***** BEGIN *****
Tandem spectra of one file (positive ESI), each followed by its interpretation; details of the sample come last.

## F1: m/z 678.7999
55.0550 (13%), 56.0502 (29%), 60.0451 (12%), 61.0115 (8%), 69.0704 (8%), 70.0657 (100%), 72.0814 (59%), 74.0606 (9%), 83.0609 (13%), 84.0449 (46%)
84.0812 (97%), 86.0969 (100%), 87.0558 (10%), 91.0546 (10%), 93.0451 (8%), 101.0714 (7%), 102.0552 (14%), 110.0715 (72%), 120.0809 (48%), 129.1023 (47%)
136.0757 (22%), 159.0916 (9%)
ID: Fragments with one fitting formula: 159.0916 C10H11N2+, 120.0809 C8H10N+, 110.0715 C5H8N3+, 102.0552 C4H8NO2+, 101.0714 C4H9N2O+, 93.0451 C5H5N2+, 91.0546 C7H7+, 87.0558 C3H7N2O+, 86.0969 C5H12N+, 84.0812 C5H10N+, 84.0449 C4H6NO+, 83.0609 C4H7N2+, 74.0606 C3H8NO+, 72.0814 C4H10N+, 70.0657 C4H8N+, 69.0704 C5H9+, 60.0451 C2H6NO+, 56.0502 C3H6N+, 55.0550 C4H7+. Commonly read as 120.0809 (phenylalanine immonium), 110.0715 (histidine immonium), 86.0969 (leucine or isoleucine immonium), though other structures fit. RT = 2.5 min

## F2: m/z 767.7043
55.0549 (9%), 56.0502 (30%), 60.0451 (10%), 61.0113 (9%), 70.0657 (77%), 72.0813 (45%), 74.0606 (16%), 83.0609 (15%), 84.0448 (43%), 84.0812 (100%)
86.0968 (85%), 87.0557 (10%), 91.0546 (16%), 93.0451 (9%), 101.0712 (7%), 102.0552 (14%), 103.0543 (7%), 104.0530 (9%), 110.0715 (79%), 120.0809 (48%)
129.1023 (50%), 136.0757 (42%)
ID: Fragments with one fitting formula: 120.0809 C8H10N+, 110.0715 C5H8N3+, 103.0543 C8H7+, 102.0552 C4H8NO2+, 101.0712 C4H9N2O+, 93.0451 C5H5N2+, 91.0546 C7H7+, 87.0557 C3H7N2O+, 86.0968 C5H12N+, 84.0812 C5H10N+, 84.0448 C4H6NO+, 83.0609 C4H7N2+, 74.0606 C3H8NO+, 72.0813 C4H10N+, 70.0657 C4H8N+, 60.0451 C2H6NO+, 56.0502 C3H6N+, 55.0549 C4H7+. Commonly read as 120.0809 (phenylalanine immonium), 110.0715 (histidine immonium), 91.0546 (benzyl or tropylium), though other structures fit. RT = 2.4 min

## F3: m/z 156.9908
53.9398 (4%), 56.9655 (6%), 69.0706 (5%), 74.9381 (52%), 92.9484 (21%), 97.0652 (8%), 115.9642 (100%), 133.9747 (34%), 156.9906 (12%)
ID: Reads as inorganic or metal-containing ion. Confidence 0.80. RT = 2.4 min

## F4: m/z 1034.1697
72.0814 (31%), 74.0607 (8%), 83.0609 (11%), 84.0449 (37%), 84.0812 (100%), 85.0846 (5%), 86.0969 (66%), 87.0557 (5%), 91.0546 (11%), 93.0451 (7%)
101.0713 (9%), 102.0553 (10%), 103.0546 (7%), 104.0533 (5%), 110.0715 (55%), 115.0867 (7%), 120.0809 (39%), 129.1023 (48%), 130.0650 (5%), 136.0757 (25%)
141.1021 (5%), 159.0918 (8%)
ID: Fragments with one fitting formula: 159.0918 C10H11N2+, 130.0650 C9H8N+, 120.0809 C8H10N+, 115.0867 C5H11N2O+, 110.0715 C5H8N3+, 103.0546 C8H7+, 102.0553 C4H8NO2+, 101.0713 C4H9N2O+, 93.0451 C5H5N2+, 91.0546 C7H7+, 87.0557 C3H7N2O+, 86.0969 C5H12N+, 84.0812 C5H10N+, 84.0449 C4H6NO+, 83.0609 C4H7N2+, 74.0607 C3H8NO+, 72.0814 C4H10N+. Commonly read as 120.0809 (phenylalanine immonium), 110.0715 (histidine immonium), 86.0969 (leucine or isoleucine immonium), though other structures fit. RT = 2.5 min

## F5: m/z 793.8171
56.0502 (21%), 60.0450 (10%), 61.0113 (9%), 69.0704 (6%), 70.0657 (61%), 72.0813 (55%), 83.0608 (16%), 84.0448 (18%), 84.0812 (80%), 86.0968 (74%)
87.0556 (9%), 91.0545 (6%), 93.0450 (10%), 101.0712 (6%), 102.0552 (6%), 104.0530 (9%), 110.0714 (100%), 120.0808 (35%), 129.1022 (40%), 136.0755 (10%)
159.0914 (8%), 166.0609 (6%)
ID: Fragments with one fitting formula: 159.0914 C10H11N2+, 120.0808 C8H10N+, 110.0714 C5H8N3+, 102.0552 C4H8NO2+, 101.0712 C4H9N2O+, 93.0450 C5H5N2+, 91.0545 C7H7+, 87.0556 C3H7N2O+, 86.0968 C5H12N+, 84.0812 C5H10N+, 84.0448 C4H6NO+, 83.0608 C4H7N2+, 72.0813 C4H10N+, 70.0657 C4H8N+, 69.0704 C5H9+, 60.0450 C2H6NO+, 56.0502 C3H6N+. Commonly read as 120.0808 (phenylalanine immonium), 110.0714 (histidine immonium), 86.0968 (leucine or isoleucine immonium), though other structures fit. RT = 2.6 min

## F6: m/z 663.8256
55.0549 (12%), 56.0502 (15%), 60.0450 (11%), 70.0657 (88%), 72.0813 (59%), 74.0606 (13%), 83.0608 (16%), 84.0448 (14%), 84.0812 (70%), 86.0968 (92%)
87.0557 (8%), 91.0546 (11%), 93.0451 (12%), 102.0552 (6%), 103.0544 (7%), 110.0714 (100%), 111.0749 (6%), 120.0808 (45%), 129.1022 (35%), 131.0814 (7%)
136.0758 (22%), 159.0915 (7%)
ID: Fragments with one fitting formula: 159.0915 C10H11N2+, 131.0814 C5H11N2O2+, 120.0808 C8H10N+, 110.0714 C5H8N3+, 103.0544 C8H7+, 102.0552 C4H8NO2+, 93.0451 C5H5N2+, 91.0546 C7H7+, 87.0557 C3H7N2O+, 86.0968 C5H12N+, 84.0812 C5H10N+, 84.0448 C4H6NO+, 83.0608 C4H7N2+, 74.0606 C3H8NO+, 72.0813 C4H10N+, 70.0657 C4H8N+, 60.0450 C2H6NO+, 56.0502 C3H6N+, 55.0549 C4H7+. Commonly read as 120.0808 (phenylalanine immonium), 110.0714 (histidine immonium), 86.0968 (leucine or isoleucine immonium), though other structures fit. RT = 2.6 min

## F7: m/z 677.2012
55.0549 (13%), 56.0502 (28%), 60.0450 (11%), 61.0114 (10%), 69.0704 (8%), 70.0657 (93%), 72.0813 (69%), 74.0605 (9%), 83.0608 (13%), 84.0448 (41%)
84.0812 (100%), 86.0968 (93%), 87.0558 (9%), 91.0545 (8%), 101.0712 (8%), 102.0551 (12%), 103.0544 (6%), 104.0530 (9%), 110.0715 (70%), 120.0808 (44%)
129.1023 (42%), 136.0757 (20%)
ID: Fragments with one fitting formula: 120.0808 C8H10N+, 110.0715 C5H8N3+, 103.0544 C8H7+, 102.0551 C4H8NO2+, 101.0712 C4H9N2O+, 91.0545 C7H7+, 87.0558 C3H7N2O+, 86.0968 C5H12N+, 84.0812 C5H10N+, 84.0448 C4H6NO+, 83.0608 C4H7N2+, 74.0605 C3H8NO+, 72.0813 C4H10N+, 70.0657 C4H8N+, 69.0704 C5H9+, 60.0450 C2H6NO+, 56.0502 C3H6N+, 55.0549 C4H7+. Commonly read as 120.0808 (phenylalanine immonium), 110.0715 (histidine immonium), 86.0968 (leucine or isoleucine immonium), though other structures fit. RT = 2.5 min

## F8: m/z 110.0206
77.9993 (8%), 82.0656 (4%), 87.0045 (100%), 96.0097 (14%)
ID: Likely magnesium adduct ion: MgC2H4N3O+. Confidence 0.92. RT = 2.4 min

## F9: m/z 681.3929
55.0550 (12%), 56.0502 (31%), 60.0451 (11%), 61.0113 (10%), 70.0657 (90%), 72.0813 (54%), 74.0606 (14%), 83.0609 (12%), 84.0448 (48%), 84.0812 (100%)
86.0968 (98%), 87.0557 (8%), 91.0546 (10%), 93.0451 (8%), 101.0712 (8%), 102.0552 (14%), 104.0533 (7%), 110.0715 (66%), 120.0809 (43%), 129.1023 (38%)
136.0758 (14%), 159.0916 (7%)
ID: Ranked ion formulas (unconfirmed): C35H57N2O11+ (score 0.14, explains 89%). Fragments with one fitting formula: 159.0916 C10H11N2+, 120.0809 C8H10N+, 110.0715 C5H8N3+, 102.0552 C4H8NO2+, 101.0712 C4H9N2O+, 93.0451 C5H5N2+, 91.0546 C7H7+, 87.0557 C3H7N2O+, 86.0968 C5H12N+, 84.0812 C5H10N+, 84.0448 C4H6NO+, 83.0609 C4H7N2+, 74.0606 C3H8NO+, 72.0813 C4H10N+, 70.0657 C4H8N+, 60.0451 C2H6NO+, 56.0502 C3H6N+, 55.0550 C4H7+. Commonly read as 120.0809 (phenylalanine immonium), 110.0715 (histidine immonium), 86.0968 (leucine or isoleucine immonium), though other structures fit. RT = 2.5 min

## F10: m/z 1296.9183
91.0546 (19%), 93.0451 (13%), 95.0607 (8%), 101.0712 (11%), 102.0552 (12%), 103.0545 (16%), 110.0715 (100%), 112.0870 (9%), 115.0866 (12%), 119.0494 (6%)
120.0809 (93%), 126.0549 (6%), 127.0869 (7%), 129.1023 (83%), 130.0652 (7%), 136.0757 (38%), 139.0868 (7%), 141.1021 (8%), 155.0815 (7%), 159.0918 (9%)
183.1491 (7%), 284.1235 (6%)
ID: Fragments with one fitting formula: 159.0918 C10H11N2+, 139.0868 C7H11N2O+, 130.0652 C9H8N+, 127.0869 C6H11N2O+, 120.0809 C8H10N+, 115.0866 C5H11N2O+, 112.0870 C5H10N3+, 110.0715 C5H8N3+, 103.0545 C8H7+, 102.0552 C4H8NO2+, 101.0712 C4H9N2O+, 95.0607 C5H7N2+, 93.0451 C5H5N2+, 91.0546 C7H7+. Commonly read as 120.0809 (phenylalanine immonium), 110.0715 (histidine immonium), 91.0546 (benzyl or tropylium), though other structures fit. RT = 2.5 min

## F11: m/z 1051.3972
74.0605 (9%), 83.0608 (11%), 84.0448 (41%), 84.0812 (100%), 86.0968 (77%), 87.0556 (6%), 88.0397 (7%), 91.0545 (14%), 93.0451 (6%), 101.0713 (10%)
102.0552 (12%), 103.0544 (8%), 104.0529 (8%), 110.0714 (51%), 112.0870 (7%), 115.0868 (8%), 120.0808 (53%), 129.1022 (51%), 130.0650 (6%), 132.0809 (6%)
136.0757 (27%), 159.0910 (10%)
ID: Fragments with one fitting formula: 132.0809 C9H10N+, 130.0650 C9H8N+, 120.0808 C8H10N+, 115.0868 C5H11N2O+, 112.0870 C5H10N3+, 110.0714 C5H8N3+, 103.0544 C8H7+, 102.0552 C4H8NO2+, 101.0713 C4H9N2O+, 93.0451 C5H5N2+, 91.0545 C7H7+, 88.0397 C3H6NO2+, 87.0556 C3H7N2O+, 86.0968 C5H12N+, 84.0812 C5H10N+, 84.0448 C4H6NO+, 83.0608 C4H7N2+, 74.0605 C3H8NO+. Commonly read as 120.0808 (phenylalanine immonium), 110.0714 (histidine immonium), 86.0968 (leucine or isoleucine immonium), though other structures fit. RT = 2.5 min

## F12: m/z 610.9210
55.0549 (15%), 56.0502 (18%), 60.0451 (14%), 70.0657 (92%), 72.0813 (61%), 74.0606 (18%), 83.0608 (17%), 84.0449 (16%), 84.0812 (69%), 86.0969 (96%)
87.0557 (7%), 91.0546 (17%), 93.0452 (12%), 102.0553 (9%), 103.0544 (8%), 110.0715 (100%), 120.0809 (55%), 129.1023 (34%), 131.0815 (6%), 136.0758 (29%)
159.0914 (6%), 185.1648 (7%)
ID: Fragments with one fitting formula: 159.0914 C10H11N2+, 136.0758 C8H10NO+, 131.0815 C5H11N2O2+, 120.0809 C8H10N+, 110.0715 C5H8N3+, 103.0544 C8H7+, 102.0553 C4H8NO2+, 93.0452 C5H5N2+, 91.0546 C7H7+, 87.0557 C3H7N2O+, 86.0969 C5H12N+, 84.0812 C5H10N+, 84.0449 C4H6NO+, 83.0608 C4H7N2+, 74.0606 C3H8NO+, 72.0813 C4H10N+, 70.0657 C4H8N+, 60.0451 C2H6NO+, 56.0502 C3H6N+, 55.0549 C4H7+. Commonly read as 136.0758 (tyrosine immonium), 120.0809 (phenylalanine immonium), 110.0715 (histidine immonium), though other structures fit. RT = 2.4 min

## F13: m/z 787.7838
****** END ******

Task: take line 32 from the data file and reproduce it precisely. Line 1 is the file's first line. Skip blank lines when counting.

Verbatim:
84.0812 (100%), 86.0968 (93%), 87.0558 (9%), 91.0545 (8%), 101.0712 (8%), 102.0551 (12%), 103.0544 (6%), 104.0530 (9%), 110.0715 (70%), 120.0808 (44%)